Born in Coatbridge, Scotland, Charlie worked in Stewart & Lloyd’s steel mill from the age of 12. He emigrated to the United States of America in 1923 at the age of 18, already a Communist.
By the 1930s, he was one of the leading Communists in New York’s CPUSA and was able to obtain work as a union organiser. His sheer competence made him a man that union leaders could not do without but also one who they greatly feared. Charlie was hired for the Mine Workers Union Organizing Committee and played a major role in organising workers into the union at the Lackawanna Bethlehem Steel plant before he was fired.
But he was once again hired following an attempt by the Mine Workers Union to organise chemical workers in Niagara Fall. When Charlie completed his task, he was once again taken off the payroll but the CIO Chemical Workers Union hired Charlie – and then de-hired him once he had done enough for them! He was then taken back but again later `let go’, until the Mine Workers once again rehired Charlie. After the AFL and CIO merged into one organization, their Chemical Workers Union hired Charlie. Repeatedly, as unions sought to loose Charlie workers he had recruited simply switched over to the union that had Charlie!
Workers at the Carborundum plant went out on strike and US union leaders held a meeting about this across the river in Fort Erie, Canada. US Customs and Immigration wouldn’t let Charlie back across the bridge, forcing him to cross the river back into the US in a boat. Later he became the International Vice-President of the United Gas, Coke and Chemical Workers Union.
Having joined the Communist Party of the USA back in 1929, he was arrested and imprisoned in 1948, then was harassed and persecuted for six years, being in and out of various prisons and serving a total of over two years.
He was one of five prominent Communists, including John Williamson, who went on hunger strike. This won their temporary release on bail after one week. But Charlie was assigned for deportation on grounds that many years earlier, when he emigrated from Scotland, he was a Communist and therefore was an at-large undesirable alien. He had initial papers necessary to become a US citizen but had never been granted a completion of the process. Jailed for deportation, Charlie staged his own hunger strike, but finally agreed to be deported to England in return for U.S. government authorities persuading his Catholic wife to agree to end their still legally valid marriage so he could marry the woman he loved.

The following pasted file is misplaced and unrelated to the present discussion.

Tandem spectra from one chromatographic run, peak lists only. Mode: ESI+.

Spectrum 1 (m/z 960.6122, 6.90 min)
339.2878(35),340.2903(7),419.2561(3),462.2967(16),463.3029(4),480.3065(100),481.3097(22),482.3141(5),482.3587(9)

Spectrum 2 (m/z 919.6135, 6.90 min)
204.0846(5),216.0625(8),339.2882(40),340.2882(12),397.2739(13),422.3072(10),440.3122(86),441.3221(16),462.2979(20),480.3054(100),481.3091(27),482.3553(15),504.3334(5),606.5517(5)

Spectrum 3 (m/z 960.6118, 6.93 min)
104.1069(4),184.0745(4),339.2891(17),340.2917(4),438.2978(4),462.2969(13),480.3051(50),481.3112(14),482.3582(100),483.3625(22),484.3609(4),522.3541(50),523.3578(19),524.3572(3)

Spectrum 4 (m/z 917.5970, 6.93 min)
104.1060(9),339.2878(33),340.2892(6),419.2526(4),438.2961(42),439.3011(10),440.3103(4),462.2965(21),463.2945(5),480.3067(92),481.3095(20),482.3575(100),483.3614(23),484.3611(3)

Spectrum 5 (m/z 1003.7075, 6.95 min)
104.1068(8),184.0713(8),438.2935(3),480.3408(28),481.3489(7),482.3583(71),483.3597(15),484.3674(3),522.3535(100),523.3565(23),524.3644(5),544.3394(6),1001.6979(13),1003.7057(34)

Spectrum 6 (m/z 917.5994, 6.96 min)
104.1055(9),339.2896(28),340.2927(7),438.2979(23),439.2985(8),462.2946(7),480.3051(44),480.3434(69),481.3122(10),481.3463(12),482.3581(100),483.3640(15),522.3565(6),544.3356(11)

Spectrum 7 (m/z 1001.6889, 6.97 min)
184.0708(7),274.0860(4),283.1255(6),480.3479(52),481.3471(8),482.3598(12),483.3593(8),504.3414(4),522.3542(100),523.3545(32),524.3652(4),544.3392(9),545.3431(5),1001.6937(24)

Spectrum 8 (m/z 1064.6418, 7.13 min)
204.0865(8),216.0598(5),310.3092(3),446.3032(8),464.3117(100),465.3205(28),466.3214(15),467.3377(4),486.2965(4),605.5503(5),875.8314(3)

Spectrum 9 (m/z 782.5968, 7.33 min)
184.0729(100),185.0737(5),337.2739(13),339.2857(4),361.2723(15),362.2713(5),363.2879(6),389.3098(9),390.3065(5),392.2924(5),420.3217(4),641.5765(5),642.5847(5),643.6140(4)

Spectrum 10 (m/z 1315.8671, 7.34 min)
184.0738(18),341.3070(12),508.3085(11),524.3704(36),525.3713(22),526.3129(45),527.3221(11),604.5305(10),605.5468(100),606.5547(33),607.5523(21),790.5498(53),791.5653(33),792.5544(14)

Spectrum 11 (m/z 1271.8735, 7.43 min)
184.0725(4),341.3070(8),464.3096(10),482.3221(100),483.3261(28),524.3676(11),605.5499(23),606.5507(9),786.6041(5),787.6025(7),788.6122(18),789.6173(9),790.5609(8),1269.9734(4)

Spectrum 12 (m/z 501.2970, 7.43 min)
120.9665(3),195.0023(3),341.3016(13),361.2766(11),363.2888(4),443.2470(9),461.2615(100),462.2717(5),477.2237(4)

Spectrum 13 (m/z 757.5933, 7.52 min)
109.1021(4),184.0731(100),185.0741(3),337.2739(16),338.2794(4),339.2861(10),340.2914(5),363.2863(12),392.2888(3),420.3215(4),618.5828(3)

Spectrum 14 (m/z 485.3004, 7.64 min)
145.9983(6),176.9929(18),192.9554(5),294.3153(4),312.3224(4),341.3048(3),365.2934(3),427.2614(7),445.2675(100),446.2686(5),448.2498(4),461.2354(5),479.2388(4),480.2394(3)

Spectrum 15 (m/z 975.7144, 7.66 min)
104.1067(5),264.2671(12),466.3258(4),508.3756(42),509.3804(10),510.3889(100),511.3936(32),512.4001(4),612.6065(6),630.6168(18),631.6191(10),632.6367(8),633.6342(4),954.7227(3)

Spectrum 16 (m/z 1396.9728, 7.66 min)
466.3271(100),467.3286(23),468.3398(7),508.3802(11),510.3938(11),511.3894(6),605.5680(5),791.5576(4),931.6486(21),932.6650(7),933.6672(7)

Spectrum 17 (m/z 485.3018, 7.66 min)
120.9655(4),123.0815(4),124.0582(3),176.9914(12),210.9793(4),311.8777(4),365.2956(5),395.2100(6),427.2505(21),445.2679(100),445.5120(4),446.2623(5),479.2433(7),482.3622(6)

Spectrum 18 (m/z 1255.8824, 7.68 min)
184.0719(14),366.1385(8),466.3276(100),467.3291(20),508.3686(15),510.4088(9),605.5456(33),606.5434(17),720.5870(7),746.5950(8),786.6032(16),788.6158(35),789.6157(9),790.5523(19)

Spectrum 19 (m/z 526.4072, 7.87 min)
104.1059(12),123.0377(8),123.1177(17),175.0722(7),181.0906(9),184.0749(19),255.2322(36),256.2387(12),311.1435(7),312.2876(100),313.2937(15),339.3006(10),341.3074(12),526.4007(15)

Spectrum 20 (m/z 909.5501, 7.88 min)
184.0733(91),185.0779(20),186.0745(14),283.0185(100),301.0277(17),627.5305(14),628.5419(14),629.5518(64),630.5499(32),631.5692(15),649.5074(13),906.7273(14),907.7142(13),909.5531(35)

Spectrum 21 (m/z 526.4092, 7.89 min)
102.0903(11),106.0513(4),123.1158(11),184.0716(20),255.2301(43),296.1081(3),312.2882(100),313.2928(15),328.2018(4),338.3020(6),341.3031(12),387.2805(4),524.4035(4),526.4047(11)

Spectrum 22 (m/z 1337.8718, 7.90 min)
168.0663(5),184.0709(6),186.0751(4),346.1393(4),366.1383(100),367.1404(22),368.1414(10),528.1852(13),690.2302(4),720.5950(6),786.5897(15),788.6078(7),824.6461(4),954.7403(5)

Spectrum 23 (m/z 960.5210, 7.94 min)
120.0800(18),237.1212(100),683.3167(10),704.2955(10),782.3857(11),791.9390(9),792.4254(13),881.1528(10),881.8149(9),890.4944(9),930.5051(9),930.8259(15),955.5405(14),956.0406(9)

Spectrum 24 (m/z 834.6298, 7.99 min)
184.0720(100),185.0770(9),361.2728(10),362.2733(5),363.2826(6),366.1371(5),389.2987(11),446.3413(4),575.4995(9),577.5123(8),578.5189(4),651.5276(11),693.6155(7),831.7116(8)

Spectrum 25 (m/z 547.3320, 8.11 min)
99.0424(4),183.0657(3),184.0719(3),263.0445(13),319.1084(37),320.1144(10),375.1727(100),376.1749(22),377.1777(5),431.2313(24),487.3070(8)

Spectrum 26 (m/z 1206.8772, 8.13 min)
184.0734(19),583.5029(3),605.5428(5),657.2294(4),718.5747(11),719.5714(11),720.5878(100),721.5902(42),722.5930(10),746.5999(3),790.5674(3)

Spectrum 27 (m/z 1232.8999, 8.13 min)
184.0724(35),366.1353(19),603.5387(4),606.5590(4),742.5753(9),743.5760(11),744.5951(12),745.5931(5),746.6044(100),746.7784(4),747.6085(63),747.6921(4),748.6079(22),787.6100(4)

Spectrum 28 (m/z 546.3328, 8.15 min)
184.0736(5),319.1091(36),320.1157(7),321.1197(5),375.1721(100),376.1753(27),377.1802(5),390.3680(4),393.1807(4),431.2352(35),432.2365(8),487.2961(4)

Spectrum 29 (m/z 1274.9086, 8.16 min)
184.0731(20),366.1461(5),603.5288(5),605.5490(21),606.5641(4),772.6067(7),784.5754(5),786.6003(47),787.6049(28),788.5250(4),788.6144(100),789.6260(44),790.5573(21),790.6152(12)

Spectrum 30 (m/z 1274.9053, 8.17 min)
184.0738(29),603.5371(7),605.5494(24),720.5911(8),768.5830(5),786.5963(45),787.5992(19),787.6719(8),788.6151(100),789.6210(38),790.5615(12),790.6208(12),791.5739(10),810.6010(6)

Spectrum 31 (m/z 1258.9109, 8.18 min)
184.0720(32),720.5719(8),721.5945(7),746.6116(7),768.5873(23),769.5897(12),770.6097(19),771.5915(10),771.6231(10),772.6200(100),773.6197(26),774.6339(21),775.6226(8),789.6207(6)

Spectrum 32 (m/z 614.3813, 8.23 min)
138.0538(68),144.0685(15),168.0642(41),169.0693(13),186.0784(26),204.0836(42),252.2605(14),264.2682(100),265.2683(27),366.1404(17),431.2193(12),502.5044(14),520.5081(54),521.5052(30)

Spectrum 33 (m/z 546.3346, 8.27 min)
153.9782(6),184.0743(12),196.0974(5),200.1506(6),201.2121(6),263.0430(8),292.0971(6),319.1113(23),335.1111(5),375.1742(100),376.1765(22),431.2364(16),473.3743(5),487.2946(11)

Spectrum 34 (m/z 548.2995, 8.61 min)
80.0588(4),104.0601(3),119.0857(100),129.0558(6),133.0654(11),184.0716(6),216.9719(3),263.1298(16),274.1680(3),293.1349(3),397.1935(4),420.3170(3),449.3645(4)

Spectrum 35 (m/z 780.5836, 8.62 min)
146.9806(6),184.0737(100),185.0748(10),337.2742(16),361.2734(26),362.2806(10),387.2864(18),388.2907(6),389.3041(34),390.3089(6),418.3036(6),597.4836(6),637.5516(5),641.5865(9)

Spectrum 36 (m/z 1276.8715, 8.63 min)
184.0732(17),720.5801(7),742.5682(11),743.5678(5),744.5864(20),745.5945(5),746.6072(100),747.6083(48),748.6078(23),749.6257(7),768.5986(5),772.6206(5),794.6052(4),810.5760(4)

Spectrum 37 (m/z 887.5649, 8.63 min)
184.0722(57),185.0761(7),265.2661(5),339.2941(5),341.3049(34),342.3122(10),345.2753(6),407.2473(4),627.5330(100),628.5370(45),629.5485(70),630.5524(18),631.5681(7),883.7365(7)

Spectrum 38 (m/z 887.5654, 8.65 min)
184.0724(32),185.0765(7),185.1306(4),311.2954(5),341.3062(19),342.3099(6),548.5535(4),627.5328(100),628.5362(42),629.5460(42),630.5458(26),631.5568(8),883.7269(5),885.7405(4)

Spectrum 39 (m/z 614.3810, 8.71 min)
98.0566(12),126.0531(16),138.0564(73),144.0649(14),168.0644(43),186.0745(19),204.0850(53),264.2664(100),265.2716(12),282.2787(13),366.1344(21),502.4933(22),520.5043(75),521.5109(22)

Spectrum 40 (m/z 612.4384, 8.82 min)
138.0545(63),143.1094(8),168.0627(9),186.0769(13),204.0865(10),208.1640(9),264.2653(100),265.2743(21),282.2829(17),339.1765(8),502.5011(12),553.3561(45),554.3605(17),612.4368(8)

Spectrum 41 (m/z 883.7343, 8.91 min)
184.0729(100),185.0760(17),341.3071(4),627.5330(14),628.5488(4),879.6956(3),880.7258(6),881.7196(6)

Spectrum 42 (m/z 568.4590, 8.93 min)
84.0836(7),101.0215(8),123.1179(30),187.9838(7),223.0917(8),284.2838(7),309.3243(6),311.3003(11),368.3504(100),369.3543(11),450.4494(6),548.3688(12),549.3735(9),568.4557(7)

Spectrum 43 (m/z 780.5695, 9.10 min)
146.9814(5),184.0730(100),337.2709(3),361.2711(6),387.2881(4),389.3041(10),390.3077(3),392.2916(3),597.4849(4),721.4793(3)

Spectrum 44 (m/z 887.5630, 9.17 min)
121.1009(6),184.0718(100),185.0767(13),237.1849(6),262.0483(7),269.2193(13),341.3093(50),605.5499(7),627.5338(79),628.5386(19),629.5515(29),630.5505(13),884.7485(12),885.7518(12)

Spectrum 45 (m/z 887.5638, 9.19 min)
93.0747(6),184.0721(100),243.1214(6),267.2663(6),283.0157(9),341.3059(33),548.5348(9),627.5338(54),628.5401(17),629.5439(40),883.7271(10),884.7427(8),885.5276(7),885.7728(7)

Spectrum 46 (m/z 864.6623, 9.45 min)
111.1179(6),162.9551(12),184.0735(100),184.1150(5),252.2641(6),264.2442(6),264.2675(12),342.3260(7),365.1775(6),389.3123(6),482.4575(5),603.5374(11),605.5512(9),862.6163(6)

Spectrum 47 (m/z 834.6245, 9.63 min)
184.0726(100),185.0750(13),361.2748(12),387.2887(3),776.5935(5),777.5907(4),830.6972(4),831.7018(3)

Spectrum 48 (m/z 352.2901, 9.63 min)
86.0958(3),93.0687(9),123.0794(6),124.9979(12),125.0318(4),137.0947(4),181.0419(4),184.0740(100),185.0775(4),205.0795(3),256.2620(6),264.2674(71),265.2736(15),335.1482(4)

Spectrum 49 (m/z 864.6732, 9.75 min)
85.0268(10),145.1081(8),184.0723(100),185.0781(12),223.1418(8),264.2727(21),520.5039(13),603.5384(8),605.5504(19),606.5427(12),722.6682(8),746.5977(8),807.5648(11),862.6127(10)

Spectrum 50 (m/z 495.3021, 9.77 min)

Thus Charlie Doyle was deported back to Britain as an undesirable alien at the height of McCarthyism in December 1953, along with his American born wife, Mikki Doyle (see separate entry). Years later the Buffalo AFL-CIO Central Labor Council passed the resolution offered by University of Buffalo Chapter of United University Professions recognizing Charlie’s contribution to organised labour in Western New York.
He subsequently worked at Battersea Power Station in London and went on to lead the first ever national industrial action in the electricity supply industry. During this dispute, he was attacked by the Daily Mirror as “(t)he most hated man in Britain”.
Charlie Doyle was decidedly against the British Party’s line on the Warsaw Pact intervention in Czechoslovakia of 1968, which arose shortly before he retired from Battersea Power Station. He wrote also wrote and published his own comments on the Party’s 1977 programme review, “The British Road to Socialism draft – revolutionary path or diversion?”
Sources: Undated Morning Star cutting c. 1988 and other material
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